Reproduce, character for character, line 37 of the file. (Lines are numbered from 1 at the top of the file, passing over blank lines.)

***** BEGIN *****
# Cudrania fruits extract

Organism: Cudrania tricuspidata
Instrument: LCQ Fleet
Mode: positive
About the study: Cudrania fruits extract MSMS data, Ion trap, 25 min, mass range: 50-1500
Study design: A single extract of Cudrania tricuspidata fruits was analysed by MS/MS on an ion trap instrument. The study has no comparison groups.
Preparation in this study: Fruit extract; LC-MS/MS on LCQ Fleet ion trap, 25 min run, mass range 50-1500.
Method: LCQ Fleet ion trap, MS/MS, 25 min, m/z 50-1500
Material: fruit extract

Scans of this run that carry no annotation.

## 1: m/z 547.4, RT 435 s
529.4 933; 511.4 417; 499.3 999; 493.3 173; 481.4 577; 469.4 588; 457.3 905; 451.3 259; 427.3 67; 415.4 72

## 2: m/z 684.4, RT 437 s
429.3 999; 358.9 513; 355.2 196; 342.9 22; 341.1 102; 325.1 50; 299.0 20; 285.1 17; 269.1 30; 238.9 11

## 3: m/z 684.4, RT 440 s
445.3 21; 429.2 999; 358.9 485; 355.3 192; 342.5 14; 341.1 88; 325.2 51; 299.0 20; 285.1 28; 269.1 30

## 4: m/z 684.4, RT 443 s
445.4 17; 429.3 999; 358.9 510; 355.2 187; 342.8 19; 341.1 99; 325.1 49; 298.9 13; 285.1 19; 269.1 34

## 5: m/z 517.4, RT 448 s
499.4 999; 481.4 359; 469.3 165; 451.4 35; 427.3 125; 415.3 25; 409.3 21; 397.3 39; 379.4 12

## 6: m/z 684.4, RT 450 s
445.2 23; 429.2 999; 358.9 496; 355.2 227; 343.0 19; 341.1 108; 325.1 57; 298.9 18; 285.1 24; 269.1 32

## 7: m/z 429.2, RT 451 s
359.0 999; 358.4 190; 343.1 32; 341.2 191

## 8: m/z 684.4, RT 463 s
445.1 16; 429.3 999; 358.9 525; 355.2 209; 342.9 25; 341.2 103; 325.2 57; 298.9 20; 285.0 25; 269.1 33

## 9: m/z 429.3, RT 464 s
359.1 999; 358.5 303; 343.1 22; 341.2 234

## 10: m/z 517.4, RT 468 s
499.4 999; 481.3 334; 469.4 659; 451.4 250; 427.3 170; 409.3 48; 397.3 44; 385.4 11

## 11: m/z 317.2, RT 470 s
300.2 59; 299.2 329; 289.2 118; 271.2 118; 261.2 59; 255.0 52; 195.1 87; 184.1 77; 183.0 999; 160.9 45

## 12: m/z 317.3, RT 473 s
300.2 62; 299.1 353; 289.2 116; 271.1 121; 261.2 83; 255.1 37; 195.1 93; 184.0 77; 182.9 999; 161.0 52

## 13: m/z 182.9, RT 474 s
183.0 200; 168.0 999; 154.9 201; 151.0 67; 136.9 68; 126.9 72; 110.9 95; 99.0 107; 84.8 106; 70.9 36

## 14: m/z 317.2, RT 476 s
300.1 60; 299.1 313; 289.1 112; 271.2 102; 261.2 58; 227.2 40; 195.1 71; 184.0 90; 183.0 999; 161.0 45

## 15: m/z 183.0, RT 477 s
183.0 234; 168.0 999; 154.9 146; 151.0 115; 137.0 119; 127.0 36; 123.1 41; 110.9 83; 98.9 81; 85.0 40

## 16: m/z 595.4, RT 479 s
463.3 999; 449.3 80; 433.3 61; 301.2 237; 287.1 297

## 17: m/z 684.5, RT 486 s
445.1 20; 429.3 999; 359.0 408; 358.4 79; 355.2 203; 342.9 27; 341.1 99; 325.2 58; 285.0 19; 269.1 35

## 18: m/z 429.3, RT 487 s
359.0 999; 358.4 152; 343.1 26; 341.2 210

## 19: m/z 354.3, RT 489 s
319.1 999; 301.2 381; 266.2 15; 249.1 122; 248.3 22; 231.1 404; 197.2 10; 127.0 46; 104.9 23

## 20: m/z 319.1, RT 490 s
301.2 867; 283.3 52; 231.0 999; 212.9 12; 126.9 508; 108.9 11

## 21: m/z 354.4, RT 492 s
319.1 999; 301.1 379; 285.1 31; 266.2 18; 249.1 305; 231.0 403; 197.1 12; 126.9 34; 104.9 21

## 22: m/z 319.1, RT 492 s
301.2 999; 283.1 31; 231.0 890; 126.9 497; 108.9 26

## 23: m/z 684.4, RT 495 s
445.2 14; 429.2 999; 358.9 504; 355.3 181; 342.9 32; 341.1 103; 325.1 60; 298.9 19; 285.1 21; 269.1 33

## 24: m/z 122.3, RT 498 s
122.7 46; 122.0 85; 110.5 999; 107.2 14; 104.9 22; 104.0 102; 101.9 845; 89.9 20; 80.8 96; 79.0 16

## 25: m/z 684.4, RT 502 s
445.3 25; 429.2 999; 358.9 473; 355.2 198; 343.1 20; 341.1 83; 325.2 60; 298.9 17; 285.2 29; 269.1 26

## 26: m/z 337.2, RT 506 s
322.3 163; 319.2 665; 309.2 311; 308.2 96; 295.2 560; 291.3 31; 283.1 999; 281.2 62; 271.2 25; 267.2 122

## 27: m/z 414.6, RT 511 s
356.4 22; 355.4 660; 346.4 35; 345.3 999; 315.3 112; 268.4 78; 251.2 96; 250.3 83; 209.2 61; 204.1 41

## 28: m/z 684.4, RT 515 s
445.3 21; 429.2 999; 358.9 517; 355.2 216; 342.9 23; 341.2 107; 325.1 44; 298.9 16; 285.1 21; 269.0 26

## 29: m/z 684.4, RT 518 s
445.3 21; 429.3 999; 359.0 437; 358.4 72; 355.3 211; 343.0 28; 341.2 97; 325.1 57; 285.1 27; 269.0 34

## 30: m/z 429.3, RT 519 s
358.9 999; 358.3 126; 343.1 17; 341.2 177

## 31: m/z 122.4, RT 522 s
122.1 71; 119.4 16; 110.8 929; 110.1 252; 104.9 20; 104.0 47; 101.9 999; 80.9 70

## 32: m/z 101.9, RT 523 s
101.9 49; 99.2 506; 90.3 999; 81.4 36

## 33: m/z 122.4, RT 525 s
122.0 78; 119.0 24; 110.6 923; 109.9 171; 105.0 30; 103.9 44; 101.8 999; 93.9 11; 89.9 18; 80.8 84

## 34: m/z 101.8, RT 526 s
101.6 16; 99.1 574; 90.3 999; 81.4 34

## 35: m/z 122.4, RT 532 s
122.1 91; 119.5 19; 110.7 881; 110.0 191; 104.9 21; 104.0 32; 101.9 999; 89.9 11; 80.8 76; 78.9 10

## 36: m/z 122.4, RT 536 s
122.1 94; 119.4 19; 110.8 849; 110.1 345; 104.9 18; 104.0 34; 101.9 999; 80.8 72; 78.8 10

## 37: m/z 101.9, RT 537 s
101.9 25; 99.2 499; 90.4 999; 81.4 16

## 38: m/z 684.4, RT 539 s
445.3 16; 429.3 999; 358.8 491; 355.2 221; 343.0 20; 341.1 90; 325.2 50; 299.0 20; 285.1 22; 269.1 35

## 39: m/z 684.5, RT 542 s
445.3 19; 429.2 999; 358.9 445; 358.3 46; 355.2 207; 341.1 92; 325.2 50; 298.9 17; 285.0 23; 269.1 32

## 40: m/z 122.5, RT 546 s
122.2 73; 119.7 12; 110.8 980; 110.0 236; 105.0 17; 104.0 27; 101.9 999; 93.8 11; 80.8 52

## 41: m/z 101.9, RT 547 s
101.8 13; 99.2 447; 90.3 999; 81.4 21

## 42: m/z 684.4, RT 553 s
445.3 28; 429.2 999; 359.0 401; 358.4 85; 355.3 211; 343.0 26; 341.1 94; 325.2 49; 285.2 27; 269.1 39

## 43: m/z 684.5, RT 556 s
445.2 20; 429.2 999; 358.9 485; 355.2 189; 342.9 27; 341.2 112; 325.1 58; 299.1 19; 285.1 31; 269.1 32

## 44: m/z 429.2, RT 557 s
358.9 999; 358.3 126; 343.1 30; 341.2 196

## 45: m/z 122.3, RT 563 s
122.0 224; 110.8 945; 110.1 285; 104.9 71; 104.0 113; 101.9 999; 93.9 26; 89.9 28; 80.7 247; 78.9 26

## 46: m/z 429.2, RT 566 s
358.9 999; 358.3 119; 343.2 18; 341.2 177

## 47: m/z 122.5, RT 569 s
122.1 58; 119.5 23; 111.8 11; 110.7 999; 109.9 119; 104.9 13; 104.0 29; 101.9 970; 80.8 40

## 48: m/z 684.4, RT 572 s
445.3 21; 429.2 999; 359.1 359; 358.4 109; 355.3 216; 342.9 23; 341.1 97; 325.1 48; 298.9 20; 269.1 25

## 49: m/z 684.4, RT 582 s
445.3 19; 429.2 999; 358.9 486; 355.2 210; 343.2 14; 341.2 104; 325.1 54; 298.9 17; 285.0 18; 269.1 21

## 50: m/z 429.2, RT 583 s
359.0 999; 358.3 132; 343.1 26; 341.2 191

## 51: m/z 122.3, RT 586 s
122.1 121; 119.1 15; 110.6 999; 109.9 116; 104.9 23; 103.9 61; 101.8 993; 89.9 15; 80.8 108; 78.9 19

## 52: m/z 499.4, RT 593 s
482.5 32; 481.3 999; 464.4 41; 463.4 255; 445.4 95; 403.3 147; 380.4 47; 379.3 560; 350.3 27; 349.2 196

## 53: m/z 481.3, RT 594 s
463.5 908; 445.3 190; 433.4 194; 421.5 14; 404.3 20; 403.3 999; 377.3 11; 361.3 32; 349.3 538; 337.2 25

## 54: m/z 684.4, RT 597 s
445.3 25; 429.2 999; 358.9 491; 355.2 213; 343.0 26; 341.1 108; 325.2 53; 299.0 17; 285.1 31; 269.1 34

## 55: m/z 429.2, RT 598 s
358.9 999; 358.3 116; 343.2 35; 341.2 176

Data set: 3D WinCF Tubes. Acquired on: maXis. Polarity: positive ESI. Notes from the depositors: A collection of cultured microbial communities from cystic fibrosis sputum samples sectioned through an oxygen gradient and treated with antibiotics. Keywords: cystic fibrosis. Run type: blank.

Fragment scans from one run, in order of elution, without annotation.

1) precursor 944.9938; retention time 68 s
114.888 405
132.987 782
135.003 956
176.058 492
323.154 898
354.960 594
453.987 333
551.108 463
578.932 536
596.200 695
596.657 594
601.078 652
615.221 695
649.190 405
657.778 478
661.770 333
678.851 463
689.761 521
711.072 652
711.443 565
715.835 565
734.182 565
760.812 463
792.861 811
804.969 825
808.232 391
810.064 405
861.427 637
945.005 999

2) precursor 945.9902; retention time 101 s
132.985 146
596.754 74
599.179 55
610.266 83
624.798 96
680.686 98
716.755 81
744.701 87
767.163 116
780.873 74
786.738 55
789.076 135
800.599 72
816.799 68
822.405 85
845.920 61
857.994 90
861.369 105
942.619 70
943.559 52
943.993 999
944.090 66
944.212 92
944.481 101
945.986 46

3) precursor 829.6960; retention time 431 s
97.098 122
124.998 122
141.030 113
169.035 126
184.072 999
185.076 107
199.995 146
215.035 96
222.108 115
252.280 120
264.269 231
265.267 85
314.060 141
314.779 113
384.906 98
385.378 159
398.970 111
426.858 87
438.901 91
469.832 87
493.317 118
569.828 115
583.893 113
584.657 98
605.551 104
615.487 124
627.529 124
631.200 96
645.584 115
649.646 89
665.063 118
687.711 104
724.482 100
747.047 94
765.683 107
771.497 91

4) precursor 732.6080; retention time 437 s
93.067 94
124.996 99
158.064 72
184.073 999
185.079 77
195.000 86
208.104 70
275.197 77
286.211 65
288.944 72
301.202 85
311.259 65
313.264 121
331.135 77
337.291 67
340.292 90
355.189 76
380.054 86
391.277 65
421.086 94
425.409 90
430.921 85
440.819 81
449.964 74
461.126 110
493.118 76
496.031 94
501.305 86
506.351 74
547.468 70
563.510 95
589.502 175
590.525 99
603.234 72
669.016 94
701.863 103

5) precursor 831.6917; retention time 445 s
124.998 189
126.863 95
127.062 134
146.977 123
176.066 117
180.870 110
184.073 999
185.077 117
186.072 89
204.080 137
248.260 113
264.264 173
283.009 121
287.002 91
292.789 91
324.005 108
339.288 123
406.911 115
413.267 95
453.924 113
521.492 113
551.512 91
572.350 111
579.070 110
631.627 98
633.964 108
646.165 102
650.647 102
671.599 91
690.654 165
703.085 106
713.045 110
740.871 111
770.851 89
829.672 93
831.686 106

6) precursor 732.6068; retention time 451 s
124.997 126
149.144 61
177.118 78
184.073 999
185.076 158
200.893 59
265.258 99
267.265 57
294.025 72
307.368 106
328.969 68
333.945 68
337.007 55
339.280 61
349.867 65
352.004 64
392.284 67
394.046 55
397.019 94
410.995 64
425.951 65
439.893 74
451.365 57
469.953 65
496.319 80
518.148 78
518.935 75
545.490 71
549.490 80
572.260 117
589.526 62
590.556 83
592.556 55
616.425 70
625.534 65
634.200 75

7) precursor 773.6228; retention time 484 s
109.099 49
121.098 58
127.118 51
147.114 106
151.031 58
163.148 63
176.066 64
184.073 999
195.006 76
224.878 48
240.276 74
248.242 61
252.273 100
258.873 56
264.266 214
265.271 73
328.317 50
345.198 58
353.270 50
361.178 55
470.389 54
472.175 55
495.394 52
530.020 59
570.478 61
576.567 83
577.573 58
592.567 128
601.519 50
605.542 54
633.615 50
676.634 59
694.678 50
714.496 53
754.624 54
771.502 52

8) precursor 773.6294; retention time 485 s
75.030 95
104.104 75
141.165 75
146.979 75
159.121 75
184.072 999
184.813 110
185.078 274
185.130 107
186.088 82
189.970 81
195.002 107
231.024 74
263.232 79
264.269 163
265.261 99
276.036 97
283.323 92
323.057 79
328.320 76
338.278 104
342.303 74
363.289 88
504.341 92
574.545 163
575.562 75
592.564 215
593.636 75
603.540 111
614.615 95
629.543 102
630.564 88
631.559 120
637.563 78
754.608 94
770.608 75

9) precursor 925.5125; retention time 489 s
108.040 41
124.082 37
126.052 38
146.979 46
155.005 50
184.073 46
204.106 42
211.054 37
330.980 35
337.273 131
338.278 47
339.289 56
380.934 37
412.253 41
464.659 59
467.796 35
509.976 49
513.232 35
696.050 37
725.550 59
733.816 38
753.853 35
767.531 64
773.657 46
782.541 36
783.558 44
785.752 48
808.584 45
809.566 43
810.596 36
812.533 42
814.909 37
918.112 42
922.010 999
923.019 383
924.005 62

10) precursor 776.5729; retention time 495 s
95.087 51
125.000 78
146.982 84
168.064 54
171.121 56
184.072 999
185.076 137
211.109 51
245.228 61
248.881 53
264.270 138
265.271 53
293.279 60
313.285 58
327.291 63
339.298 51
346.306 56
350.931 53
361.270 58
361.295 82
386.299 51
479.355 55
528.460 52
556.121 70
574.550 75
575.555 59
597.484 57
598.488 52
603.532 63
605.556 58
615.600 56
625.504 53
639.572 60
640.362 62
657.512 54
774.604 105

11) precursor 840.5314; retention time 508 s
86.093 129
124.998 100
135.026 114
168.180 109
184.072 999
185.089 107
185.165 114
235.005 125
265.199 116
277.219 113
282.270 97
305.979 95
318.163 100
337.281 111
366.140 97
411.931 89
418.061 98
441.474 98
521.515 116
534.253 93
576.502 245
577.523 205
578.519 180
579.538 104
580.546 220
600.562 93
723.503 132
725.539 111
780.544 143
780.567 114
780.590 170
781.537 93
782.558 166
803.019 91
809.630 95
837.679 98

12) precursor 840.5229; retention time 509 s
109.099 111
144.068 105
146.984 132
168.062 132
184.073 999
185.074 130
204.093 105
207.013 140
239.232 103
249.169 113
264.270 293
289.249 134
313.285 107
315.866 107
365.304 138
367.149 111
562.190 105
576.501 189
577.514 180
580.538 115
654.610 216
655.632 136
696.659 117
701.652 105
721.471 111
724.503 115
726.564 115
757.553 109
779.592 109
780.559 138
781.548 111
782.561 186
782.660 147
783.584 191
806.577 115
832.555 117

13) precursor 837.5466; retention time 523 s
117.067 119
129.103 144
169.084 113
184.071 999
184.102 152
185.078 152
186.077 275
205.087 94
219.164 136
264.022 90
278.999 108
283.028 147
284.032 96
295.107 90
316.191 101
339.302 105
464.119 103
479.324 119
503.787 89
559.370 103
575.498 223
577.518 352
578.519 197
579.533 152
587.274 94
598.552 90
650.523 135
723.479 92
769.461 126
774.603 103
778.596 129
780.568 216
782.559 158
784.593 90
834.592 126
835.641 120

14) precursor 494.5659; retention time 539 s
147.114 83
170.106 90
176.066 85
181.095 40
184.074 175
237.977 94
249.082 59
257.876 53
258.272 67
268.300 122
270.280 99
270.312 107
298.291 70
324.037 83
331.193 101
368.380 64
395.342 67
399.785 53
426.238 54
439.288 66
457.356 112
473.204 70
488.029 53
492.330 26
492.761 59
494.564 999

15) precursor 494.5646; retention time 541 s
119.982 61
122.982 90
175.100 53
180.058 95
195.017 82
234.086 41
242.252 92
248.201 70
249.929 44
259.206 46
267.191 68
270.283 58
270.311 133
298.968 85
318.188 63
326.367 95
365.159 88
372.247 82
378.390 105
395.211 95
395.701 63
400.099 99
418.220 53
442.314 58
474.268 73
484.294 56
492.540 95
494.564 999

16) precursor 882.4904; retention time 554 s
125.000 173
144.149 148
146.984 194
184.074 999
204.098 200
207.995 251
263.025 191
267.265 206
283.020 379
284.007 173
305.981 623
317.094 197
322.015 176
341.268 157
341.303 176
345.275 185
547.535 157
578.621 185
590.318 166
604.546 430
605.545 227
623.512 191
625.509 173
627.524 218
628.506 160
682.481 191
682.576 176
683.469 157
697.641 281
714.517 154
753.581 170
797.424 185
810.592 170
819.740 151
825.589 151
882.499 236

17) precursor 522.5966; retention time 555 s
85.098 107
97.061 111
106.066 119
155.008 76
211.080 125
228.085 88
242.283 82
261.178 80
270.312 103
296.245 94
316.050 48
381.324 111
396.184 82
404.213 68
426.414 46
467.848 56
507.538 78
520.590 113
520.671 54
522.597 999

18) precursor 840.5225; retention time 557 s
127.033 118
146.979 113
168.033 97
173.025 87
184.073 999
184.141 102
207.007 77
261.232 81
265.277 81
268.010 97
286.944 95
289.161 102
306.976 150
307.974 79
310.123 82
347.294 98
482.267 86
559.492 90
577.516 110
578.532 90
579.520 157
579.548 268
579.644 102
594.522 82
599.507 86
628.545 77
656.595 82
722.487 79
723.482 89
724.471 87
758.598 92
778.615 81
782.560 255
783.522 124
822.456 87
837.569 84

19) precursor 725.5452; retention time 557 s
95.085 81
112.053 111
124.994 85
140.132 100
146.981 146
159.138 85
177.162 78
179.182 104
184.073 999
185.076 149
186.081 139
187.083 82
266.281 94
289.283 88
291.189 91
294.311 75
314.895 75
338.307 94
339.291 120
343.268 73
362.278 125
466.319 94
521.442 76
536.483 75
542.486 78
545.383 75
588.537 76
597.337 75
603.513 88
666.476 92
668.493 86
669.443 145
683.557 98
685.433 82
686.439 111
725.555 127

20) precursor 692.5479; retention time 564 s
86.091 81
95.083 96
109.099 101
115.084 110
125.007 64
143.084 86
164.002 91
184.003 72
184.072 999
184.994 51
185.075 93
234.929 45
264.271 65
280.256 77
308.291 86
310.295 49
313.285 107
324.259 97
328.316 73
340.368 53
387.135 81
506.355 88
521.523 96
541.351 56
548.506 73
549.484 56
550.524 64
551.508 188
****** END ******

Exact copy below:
## 14: m/z 317.2, RT 476 s